Property powerhouse Ryan Windsor steps back into the ring for a substantial chat with Nate Chai. In the interview we discuss; what leveraging is, how you can effectively use it, and when it’s the right time to outsource.
FF: Great to have you back Ryan! One of the concepts that we in the property investment and entrepreneur spheres hear about all the time is outsourcing and “leveraging” could you explain what each of those terms mean?
RW: Hi Nate, thanks for having me back on! That is a great question and one I hear a lot when I mentor entrepreneurs and start-ups at Cambridge Universities Judge Business School. To me outsourcing and leveraging are the foundation of being an entrepreneur and are the two skills you need to develop to become successful.
Getting good at outsourcing and leveraging all comes down to knowing one’s self. You need to recognise what you are good at, what you enjoy, but also what you would rather not do. Once you understand yourself, it allows you to concentrate on your strongest skills and leave the tasks you’re weaker at to others. This is the key to outsourcing.
A person with “leverage” is someone who has superior; knowledge, experience, networks and partners. Therefore, they can use their advantages to create more opportunities for you and themselves.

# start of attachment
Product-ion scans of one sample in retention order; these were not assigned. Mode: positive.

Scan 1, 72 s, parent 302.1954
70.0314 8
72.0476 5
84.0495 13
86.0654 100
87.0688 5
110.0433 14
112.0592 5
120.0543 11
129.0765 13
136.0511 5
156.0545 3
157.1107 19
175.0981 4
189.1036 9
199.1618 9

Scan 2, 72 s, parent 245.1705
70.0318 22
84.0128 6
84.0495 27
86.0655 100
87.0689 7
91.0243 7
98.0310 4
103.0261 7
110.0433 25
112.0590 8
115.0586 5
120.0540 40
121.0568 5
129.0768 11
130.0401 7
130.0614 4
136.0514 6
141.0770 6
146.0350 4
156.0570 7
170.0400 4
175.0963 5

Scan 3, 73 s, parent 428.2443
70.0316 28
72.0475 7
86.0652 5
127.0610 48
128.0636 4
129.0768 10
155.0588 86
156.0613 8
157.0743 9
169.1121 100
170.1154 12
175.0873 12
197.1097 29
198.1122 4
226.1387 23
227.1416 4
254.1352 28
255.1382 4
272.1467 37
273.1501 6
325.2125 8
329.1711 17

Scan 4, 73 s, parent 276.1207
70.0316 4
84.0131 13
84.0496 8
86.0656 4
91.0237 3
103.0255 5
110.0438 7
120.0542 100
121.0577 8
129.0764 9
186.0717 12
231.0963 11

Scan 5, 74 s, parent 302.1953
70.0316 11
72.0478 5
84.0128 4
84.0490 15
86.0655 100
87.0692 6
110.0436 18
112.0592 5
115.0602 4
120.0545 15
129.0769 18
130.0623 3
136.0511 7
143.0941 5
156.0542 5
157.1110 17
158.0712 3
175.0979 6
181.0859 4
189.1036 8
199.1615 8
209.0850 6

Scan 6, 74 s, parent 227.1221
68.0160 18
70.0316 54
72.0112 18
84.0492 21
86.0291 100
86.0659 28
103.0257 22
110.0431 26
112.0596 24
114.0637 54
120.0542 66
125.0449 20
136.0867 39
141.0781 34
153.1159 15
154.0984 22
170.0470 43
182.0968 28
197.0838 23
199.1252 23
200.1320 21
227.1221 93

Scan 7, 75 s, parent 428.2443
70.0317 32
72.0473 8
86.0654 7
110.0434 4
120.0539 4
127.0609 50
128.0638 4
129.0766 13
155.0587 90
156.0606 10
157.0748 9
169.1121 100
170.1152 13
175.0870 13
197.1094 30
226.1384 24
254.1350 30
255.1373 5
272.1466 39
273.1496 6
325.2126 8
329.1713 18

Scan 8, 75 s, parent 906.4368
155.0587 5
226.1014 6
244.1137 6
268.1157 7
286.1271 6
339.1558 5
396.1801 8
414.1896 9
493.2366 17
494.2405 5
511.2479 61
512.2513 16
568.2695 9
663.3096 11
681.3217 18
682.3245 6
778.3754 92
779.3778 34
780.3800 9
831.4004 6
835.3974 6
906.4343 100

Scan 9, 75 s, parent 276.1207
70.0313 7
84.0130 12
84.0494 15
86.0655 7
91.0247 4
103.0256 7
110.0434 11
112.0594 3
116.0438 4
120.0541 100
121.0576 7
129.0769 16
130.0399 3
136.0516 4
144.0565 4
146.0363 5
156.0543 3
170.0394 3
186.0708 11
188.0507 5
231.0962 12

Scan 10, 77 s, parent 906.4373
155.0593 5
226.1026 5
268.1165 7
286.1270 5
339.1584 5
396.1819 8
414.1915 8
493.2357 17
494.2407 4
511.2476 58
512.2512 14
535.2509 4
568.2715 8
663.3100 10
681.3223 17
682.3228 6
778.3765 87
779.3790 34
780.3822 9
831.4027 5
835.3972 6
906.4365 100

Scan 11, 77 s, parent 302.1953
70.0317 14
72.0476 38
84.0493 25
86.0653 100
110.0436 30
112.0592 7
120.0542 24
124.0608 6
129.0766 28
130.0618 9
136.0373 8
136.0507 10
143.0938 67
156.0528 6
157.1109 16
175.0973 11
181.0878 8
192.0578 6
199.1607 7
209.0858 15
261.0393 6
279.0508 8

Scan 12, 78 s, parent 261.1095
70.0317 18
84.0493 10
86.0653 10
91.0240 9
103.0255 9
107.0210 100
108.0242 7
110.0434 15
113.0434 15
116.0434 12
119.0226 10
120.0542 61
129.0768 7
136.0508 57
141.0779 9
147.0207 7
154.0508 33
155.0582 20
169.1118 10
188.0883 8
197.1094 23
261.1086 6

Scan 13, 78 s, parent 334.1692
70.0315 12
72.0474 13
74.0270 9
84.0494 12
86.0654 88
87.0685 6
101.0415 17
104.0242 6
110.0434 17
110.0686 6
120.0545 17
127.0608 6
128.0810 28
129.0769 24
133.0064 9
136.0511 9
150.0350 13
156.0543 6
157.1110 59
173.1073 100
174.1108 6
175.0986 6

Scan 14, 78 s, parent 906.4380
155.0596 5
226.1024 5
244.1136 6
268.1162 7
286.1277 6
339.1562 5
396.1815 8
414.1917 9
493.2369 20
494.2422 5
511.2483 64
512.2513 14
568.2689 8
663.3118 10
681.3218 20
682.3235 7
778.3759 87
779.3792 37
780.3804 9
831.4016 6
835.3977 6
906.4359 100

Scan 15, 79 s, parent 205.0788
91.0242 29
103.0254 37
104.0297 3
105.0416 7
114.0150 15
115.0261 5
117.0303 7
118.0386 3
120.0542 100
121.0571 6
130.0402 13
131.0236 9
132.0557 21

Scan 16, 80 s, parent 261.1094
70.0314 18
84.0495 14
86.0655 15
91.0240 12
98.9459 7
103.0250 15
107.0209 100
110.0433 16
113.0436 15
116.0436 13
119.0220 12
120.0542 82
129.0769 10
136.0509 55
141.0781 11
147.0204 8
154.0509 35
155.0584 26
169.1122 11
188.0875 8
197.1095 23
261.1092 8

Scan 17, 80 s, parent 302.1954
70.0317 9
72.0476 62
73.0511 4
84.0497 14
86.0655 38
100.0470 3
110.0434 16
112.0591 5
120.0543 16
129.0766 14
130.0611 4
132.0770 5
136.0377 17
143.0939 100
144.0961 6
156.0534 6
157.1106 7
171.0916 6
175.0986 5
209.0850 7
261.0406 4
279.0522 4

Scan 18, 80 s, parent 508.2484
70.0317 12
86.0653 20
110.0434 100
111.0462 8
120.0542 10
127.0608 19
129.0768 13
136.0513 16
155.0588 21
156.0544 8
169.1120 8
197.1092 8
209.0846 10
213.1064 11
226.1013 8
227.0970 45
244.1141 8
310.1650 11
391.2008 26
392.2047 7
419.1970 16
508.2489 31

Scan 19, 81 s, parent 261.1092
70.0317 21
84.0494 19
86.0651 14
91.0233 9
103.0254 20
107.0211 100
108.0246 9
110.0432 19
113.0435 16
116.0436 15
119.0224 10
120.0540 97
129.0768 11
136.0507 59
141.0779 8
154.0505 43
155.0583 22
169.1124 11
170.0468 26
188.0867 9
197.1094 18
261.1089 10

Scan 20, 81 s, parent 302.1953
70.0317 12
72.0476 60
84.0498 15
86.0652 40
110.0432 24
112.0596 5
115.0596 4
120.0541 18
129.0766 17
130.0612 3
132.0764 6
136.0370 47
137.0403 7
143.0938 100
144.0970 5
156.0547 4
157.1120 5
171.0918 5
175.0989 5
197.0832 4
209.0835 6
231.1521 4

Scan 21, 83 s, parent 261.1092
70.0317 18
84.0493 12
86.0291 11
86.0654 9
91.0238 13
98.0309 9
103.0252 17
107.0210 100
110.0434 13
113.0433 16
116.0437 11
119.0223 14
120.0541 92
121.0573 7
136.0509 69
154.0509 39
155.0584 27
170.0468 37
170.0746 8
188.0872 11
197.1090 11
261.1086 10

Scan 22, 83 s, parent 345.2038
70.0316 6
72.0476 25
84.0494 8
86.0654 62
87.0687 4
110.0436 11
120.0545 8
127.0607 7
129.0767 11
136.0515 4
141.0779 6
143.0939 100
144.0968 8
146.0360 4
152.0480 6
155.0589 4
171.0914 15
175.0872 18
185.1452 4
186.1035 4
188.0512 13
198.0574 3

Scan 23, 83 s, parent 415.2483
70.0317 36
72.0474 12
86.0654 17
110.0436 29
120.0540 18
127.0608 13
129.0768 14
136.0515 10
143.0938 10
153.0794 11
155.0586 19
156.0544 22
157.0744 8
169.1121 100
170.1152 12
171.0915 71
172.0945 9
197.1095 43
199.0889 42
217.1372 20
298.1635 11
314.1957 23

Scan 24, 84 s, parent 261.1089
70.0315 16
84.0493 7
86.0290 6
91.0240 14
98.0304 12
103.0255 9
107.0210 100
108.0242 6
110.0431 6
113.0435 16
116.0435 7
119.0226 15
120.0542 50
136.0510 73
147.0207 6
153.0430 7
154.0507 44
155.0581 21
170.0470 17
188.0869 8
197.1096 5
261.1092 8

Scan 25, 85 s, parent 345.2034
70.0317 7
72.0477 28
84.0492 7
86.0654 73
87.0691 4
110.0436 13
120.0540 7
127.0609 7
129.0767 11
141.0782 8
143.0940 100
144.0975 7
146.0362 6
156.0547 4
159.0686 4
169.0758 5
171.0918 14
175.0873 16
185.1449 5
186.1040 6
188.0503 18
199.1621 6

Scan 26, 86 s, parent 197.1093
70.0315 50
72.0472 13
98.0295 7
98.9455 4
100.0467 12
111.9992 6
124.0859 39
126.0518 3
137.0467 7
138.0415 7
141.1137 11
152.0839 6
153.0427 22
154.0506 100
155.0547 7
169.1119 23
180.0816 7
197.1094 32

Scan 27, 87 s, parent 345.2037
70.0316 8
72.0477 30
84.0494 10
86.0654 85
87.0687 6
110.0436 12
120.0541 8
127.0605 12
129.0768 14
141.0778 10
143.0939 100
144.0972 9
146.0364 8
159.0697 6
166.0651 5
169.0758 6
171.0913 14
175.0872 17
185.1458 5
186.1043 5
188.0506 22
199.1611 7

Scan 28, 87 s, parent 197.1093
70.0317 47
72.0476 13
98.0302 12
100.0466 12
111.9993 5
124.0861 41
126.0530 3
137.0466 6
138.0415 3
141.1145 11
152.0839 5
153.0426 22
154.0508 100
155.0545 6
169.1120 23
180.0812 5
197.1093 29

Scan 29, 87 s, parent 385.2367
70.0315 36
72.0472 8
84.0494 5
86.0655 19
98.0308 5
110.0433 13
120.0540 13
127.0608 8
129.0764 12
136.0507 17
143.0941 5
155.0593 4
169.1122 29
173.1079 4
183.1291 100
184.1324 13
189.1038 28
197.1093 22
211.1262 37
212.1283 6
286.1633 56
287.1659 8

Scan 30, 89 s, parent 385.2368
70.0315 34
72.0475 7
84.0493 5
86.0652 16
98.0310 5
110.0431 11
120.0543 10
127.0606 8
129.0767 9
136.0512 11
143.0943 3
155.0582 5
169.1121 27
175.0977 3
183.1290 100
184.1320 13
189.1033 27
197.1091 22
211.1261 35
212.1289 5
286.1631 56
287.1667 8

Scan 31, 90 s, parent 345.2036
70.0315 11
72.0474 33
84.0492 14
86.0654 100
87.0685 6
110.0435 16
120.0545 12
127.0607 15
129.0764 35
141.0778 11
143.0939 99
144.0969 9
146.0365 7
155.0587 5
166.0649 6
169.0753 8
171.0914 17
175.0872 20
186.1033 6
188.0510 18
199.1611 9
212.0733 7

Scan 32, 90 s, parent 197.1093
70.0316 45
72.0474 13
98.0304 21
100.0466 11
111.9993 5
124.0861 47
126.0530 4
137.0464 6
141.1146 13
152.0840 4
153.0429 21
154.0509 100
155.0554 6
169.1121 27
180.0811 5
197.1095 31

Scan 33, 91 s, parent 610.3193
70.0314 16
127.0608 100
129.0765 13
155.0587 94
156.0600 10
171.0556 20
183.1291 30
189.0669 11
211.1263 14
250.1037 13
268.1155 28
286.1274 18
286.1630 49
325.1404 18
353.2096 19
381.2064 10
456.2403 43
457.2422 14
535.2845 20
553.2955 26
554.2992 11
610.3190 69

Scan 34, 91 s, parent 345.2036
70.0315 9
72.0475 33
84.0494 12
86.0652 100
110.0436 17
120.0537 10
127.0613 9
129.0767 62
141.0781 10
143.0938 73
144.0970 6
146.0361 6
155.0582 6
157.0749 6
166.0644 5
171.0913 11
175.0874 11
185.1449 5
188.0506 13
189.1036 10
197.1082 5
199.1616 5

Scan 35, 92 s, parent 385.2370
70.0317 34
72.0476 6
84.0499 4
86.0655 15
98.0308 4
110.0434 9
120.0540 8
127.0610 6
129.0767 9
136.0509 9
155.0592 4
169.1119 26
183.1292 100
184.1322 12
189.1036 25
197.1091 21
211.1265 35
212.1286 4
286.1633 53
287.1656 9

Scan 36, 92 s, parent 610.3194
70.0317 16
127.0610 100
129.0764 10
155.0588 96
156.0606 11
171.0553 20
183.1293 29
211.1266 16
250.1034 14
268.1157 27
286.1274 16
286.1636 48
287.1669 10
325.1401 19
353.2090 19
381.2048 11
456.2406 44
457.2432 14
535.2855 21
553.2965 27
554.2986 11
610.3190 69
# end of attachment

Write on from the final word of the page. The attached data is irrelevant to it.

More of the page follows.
Leveraging a relationship works better when you have a strong relationship with the person in question. A key point to remember is that leveraging should provide value for both parties. You can use leveraging in a variety of situations. For example, if you need to extend your payments, need an introduction to a particular person, or if you want to use a personal achievement to help with branding and PR.
There is a famous quote that points out how knowing the right people is as important or even more important than “knowing” itself, and that is certainly relevant for entrepreneurs:
“Educated people are not those who know everything, but rather those who know where to find, at a moment’s notice, the information they desire.” – Albert Einstein
So, outsourcing is basically hiring someone else to do a task we do not have time for or are not skilled at. When would you suggest someone takes the plunge and hires someone to work within the company rather than outsourcing part of their business to an independent contractor?
It is not trivial to give a “one size fits all” answer here. It depends on a lot of factors. Factors like the business model, financial capital, profit margin, growth rate, burn rate and so on. Also, one should take into account the risk profile of the individual and their ambitions.
While some people are happy with a smaller business that is low risk and low growth (like a lifestyle business), others want a super-massive beast of a business employing hundreds of people and trading internationally. Of course, these goals will require different approaches.
If we were looking at a typical growth business, I would suggest outsourcing to begin with before hiring staff. Once I find a sustainable, repeatable business model, I outsource low-level tasks one by one so that I eventually am working on the business and not in it.
I would not outsource before the business model has been proven with an MVP (minimum viable product) and demand is sustainable.